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Induction of mouse type-C virus by translational inhibitors: evidence for transcriptional derepression of a specific class of endogenous virus

Induction of mouse type-C virus by translational inhibitors: evidence for transcriptional derepression of a specific class of endogenous virus Several biologically distinguishable type-C RNA viruses are genetically transmitted in mouse cells. In the present report, chemicals that inhibit several different steps in protein synthesis are shown to cause marked increases in the cellular concentration of virus-specific RNA and the subsequent induction of virus. Analysis of the effect of translational inhibitors on mouse embryo cells of different genotypes indicates that activation of viral RNA is specific for one endogenous virus class and is a dominant genetic characteristic. Two lines of evidence favor the hypothesis that the induction of viral RNA involves transcriptional derepression rather than an alteration in its post-transcriptional processing. First, nuclear and cytoplasmic fractions of induced cells are shown to demonstrate similar increases in their concentrations of virus-specific RNA. Second, the decay of induced viral RNA following inhibition of further RNA synthesis by actinomycin D is not prevented by continued exposure to the inducer. These findings weigh heavily against the possibility that translational inhibitors act to stabilize viral RNA post-transcriptionally. The results are consistent with a model in which the expression of one class of endogenous virus is regulated by a labile repressor protein acting at a transcriptional level. http://www.deepdyve.com/assets/images/DeepDyve-Logo-lg.png Proceedings of the National Academy of Sciences PNAS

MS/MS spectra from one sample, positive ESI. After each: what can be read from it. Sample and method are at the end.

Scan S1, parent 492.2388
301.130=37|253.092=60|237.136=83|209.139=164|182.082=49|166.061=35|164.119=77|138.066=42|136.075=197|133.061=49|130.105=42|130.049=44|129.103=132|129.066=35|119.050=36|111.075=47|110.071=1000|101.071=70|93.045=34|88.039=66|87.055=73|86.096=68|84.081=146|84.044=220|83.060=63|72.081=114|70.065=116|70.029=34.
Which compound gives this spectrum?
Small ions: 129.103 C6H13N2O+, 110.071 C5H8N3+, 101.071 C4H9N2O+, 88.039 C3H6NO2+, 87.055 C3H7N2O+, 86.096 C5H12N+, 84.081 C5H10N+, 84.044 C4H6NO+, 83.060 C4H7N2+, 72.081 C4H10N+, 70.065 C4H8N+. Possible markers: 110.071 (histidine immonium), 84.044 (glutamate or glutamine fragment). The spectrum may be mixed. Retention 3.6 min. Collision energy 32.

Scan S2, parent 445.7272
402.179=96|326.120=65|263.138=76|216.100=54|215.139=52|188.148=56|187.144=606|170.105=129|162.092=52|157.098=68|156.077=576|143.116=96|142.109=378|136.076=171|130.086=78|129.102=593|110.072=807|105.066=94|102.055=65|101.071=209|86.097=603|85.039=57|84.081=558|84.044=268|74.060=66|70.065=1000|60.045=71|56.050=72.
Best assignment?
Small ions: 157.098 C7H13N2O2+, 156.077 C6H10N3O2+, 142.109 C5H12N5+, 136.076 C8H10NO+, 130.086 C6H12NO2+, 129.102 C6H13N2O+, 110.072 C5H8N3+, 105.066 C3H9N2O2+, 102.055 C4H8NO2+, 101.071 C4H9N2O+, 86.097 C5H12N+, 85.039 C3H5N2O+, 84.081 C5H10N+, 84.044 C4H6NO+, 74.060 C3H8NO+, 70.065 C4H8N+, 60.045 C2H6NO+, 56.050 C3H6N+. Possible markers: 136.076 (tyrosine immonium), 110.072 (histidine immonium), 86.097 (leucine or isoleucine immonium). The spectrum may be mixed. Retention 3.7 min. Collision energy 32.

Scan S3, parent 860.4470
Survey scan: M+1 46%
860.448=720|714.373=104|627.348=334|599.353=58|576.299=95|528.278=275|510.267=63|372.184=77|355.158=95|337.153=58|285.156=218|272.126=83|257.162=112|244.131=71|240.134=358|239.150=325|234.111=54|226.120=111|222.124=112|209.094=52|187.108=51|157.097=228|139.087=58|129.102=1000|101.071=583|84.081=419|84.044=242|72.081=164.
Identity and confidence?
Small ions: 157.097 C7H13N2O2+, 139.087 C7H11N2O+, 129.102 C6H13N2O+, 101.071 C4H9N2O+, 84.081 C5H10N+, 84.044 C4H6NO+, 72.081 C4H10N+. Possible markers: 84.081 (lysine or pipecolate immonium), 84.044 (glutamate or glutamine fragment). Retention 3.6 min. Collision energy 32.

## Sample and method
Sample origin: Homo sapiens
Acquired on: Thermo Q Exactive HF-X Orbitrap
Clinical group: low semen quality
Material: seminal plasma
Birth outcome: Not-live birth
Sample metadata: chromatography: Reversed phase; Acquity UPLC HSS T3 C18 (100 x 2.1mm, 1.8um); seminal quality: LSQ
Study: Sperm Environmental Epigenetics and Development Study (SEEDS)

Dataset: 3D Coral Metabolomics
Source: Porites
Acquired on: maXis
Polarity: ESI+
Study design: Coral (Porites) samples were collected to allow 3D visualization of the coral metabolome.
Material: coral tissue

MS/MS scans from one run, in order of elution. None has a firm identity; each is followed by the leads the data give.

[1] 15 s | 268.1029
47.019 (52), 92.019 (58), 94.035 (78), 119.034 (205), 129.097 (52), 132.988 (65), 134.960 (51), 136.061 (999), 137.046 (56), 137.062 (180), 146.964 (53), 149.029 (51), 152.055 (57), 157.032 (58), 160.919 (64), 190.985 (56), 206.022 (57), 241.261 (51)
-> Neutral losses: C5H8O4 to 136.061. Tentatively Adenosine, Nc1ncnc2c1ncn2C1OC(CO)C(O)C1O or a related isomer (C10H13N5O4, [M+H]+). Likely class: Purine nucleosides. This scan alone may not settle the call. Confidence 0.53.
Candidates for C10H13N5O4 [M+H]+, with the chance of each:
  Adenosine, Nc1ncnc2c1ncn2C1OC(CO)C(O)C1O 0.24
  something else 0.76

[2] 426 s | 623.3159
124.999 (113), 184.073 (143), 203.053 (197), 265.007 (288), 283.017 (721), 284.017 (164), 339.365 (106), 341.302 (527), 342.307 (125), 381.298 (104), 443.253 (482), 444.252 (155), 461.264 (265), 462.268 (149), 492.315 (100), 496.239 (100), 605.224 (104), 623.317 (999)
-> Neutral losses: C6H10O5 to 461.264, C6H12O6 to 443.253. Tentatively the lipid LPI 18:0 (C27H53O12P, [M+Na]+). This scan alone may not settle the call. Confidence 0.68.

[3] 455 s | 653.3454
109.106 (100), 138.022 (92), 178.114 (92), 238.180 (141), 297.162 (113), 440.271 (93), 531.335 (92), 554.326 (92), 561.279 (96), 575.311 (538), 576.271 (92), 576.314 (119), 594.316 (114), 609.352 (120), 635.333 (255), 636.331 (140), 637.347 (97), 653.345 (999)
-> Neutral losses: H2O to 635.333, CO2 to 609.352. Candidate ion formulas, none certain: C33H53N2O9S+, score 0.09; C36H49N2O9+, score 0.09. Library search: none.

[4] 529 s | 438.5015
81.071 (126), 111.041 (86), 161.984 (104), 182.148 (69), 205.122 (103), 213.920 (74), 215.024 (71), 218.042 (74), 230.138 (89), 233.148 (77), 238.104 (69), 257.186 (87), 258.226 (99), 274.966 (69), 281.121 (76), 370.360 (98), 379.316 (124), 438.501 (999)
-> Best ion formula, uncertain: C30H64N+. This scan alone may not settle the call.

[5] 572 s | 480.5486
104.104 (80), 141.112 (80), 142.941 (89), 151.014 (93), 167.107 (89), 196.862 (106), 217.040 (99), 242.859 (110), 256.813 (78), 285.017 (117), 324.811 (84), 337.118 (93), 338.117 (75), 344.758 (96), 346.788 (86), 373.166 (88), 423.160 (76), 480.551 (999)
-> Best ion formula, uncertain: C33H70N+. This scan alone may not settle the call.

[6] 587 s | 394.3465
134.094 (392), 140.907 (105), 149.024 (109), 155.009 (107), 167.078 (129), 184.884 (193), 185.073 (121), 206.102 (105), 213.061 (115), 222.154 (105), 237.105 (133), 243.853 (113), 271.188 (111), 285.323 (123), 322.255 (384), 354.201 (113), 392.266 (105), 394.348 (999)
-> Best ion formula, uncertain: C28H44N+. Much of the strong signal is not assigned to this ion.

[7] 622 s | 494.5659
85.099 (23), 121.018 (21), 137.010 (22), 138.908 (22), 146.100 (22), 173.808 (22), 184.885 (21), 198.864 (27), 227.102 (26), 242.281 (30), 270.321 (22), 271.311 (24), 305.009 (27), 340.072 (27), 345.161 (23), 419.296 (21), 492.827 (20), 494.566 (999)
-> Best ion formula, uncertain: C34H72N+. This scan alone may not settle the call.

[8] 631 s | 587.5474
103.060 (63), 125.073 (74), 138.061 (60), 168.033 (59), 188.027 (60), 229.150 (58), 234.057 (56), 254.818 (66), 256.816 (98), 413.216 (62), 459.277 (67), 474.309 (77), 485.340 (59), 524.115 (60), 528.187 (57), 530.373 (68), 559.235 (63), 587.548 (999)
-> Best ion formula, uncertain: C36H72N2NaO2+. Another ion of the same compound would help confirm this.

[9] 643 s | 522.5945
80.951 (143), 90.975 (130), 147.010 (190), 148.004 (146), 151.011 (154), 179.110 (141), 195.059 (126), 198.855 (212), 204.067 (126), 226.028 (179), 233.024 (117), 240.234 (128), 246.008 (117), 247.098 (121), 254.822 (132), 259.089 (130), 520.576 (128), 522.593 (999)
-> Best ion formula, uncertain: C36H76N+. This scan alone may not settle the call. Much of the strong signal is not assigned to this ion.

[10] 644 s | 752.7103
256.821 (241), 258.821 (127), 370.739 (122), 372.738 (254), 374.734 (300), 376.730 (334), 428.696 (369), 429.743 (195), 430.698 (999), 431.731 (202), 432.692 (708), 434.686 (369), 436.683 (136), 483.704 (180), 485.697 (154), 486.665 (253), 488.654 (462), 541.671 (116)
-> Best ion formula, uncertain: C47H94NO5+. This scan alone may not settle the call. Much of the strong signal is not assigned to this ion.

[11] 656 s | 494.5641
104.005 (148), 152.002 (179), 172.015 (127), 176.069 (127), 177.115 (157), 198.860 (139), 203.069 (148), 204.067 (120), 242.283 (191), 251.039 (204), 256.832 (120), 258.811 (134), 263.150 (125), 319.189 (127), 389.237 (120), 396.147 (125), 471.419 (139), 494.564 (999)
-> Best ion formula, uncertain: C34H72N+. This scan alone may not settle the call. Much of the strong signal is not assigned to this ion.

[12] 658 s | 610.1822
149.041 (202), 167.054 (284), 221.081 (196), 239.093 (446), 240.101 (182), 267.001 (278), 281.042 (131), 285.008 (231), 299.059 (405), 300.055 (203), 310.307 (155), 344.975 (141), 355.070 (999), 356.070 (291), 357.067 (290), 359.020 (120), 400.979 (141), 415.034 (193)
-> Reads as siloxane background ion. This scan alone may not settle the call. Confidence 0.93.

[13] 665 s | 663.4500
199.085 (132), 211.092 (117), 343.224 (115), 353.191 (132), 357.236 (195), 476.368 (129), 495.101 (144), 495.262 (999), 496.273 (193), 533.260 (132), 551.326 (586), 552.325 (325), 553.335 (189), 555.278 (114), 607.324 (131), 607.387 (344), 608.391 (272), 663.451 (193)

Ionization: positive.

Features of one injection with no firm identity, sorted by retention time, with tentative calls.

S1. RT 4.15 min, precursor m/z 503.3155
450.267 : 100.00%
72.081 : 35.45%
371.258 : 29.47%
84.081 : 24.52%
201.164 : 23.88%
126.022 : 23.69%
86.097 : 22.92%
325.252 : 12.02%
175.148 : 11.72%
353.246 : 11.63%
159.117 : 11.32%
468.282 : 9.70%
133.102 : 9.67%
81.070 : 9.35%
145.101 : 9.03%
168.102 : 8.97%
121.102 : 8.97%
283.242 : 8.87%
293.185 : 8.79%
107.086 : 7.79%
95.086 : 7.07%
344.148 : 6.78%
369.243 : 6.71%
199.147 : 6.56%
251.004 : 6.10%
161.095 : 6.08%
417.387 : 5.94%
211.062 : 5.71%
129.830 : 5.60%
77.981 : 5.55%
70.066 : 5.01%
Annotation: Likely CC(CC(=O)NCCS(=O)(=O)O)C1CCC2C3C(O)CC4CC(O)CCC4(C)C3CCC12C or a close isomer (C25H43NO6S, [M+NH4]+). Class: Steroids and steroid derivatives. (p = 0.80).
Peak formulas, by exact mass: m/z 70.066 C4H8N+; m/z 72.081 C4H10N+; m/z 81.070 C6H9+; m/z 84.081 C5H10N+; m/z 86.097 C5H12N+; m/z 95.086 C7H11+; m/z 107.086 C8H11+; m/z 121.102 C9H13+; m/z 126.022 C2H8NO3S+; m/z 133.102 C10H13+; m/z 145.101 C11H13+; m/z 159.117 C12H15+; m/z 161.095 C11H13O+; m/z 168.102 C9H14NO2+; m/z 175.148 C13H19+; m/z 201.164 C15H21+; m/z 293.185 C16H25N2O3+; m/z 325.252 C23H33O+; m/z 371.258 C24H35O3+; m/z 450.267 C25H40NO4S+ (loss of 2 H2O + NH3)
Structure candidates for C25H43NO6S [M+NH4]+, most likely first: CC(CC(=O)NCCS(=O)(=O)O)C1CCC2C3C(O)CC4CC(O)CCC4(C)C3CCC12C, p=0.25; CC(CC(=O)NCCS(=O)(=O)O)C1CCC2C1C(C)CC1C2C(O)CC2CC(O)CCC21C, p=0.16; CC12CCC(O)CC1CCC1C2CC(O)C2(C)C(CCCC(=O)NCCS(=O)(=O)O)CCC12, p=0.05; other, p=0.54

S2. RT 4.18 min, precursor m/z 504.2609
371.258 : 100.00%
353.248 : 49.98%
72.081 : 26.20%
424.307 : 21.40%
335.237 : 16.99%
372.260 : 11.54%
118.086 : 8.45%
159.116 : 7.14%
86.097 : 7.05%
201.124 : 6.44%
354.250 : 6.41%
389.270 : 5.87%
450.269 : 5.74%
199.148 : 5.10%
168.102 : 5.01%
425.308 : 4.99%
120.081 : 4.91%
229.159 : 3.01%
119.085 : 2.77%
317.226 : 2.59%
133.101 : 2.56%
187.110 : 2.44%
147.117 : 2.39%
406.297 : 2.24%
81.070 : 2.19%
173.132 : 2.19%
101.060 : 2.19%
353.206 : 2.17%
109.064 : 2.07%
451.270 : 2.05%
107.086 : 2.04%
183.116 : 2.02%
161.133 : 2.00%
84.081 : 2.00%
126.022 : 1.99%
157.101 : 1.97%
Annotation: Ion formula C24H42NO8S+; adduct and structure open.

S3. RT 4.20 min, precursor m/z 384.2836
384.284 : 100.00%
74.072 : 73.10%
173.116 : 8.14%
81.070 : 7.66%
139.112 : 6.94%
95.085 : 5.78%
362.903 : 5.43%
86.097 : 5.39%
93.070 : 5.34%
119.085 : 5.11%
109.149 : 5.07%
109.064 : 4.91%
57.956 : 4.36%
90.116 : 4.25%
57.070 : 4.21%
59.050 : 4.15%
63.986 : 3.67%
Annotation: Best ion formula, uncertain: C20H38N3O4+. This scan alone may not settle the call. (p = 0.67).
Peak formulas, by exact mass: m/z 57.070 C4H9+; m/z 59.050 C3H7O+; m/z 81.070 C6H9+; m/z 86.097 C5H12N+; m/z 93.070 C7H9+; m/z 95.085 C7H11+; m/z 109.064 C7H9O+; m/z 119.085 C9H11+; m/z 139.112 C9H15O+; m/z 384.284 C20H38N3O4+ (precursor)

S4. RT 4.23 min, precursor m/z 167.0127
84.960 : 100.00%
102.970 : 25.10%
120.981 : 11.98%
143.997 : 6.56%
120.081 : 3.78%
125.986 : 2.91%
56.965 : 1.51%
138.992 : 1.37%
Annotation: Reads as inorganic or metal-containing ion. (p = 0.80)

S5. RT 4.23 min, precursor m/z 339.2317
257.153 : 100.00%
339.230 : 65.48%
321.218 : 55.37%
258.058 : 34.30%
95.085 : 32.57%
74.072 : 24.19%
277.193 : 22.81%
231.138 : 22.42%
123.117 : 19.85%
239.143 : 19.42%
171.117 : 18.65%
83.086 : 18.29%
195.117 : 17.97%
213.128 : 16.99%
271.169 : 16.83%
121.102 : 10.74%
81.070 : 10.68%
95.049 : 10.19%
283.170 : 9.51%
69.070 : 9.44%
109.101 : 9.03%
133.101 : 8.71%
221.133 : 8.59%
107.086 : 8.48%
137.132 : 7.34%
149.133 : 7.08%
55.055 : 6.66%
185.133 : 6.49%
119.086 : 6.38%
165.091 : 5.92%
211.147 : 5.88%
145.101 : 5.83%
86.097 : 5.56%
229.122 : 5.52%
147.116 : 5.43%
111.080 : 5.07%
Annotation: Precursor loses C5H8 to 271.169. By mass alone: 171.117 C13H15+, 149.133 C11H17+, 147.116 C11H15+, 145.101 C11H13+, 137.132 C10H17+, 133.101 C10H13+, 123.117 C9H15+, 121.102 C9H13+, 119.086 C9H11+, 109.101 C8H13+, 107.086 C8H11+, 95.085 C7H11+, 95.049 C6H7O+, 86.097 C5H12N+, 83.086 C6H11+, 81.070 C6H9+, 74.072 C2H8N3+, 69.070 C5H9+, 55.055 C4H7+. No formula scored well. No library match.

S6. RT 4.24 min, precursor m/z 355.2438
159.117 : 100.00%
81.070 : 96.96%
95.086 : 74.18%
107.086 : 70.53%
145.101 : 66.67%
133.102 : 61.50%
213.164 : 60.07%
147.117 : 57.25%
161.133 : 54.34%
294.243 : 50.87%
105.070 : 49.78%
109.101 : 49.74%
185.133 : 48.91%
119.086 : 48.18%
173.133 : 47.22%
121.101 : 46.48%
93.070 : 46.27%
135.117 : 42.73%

Induction of mouse type-C virus by translational inhibitors: evidence for transcriptional derepression of a specific class of endogenous virus

Abstract

Several biologically distinguishable type-C RNA viruses are genetically transmitted in mouse cells. In the present report, chemicals that inhibit several different steps in protein synthesis are shown to cause marked increases in the cellular concentration of virus-specific RNA and the subsequent induction of virus. Analysis of the effect of translational inhibitors on mouse embryo cells of different genotypes indicates that activation of viral RNA is specific for one endogenous virus class and is a dominant genetic characteristic. Two lines of evidence favor the hypothesis that the induction of viral RNA involves transcriptional derepression rather than an alteration in its post-transcriptional processing. First, nuclear and cytoplasmic fractions of induced cells are shown to demonstrate similar increases in their concentrations of virus-specific RNA. Second, the decay of induced viral RNA following inhibition of further RNA synthesis by actinomycin D is not prevented by continued exposure to the inducer. These findings weigh heavily against the possibility that translational inhibitors act to stabilize viral RNA post-transcriptionally. The results are consistent with a model in which the expression of one class of endogenous virus is regulated by a labile repressor protein acting at a transcriptional level.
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